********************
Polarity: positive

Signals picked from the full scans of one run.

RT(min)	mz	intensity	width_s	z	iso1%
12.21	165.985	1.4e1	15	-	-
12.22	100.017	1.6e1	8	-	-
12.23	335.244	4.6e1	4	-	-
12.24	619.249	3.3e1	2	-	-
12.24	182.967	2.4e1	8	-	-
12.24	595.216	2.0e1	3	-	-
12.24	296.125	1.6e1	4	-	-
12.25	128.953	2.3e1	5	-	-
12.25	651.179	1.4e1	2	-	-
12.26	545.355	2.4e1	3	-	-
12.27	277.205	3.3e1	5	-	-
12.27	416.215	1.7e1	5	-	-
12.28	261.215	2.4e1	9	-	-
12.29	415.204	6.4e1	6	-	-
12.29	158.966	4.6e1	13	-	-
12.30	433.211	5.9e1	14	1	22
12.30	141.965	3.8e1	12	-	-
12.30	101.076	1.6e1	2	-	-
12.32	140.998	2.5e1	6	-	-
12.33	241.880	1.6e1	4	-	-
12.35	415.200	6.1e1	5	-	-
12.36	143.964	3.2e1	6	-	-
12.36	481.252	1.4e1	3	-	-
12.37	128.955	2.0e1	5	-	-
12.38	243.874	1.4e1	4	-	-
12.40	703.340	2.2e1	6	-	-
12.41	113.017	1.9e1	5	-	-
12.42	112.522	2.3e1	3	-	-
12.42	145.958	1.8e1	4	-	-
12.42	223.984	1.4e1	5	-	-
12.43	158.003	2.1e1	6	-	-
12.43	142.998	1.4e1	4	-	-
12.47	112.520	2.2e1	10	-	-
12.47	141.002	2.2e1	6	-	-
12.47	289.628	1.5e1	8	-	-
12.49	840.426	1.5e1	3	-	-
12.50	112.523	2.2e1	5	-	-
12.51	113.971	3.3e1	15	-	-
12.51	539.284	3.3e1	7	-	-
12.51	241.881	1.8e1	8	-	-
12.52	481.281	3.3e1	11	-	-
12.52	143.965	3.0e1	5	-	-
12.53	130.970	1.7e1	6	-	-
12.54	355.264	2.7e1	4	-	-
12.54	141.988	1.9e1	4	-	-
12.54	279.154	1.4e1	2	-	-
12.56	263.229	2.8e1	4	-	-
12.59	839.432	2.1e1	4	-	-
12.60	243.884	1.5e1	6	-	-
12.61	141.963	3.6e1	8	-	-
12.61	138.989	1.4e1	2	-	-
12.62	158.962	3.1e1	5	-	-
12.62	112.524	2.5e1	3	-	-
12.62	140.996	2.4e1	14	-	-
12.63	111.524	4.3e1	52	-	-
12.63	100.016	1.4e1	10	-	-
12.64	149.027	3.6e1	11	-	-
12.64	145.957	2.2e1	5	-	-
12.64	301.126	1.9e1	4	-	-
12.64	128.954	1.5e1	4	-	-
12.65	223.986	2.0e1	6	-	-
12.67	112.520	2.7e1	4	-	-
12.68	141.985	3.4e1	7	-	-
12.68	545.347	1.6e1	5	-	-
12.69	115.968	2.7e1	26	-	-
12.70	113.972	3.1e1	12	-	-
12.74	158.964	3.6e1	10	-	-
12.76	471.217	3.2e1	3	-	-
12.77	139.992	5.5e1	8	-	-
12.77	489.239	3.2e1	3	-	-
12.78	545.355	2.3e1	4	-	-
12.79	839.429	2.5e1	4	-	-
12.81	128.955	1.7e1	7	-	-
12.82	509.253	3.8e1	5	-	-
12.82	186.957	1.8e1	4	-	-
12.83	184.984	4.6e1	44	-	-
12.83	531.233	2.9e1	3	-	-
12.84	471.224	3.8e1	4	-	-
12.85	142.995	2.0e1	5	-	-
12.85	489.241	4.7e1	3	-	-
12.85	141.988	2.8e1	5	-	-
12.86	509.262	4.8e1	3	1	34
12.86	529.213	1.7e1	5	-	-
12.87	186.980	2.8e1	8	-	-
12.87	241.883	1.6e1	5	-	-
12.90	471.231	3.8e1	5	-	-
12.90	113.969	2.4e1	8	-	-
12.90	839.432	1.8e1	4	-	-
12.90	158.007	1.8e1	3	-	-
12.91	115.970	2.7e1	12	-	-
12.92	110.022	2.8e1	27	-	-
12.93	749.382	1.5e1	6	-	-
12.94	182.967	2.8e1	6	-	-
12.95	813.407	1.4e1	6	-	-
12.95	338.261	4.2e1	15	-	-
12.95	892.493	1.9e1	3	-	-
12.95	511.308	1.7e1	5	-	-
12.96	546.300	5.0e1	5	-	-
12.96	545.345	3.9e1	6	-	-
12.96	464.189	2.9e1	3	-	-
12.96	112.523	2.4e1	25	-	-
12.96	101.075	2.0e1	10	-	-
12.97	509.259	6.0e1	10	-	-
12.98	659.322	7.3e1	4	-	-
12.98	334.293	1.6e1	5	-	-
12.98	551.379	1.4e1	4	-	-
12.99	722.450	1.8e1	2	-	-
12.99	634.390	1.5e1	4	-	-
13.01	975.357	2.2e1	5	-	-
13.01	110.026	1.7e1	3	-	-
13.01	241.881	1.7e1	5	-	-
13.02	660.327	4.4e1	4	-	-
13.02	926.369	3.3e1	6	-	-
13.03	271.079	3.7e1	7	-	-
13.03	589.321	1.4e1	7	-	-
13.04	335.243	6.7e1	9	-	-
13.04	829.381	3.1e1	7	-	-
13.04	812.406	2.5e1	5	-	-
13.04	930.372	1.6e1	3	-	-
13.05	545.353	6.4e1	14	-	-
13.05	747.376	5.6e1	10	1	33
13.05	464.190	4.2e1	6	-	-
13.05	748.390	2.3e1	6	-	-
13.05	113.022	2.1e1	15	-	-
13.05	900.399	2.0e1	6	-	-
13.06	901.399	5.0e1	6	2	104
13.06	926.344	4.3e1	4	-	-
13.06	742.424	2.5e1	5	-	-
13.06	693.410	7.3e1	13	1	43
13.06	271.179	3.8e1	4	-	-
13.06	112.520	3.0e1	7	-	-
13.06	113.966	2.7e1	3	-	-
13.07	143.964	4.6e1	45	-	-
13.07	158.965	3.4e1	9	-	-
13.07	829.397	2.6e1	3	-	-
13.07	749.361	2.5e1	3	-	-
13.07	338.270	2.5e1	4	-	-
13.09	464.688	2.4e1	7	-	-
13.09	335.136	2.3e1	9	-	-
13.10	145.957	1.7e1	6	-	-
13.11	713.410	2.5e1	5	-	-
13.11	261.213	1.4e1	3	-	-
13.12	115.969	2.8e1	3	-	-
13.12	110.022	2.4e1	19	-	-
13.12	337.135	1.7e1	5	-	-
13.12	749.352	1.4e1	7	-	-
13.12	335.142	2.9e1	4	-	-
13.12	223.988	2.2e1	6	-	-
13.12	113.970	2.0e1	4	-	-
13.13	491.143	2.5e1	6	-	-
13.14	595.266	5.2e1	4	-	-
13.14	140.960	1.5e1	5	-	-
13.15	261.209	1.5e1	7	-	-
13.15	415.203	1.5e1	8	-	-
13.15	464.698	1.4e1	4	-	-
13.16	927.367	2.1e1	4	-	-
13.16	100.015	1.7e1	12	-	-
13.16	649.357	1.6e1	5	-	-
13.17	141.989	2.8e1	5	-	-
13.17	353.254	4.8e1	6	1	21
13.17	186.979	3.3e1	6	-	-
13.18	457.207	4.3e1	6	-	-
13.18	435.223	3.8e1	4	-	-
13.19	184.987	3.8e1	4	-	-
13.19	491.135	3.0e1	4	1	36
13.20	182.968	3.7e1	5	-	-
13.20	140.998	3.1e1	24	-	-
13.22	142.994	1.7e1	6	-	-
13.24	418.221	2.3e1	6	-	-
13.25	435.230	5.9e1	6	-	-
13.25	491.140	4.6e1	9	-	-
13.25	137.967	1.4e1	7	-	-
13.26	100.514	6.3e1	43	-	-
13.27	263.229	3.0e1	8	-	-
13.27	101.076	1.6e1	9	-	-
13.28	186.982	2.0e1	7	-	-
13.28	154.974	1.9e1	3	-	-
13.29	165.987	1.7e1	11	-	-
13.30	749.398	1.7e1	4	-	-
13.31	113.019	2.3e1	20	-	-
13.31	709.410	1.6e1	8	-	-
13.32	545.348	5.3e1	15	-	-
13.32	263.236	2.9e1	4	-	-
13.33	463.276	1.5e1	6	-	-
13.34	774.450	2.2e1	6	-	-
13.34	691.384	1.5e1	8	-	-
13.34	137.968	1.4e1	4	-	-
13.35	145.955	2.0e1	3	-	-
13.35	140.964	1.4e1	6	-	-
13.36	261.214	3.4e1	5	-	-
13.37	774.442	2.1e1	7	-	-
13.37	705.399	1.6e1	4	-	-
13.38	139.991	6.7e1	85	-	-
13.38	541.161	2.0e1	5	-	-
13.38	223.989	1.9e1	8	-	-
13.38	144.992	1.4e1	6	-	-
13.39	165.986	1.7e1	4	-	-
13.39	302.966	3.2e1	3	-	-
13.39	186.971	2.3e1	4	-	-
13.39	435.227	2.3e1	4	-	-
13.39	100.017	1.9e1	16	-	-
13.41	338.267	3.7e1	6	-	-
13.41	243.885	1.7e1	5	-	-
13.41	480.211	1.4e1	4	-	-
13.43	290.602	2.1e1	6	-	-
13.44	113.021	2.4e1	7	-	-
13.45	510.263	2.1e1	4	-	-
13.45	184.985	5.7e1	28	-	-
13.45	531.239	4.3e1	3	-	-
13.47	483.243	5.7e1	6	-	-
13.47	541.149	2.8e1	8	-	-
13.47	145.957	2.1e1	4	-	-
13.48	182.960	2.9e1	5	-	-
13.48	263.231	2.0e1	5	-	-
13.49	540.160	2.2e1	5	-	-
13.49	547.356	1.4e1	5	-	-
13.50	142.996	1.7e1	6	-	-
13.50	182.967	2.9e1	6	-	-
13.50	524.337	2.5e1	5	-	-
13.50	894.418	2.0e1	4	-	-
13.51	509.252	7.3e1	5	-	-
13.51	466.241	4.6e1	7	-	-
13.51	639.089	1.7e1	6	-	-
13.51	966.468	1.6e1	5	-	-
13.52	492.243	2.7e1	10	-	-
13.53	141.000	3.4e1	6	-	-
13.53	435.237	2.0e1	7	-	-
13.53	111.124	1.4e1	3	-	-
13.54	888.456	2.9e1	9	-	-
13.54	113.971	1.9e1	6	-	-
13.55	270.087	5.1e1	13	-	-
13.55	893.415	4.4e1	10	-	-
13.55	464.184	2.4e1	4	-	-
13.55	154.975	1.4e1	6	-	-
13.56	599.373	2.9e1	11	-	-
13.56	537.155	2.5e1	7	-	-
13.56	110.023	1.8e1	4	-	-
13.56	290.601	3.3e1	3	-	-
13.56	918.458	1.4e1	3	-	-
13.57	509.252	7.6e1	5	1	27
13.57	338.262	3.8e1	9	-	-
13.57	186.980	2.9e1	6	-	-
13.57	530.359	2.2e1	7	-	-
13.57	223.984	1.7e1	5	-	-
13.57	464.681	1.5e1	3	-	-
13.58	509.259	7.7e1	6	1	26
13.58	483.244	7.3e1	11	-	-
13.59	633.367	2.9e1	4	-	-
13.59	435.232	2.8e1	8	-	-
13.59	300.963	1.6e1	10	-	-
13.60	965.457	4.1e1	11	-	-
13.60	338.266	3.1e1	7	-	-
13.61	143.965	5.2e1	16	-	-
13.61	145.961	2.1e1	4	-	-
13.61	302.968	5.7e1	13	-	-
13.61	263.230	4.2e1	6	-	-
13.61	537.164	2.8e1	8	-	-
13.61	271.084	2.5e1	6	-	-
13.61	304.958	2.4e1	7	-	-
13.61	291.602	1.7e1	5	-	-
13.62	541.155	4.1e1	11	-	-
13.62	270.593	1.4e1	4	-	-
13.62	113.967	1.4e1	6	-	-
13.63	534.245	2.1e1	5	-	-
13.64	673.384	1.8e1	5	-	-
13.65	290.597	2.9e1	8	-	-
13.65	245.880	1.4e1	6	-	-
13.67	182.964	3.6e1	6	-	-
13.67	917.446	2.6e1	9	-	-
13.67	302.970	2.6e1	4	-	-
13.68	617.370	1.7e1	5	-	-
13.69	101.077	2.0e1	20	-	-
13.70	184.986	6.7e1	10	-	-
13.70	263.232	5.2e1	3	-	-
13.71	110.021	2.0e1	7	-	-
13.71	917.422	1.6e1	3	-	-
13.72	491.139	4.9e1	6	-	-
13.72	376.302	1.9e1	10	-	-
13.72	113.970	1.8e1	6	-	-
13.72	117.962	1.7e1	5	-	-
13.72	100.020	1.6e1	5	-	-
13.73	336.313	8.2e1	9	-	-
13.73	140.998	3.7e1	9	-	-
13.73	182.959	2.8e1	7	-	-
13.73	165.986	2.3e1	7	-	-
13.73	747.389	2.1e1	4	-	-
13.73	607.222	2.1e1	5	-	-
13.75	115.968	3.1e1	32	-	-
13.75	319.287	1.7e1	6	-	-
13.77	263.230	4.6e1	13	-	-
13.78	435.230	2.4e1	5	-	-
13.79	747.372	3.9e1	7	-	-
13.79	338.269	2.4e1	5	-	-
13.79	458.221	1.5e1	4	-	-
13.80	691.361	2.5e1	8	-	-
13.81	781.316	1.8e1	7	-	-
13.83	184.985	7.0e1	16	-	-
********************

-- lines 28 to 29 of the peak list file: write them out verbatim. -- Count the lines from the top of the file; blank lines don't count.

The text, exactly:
12.38	243.874	1.4e1	4	-	-
12.40	703.340	2.2e1	6	-	-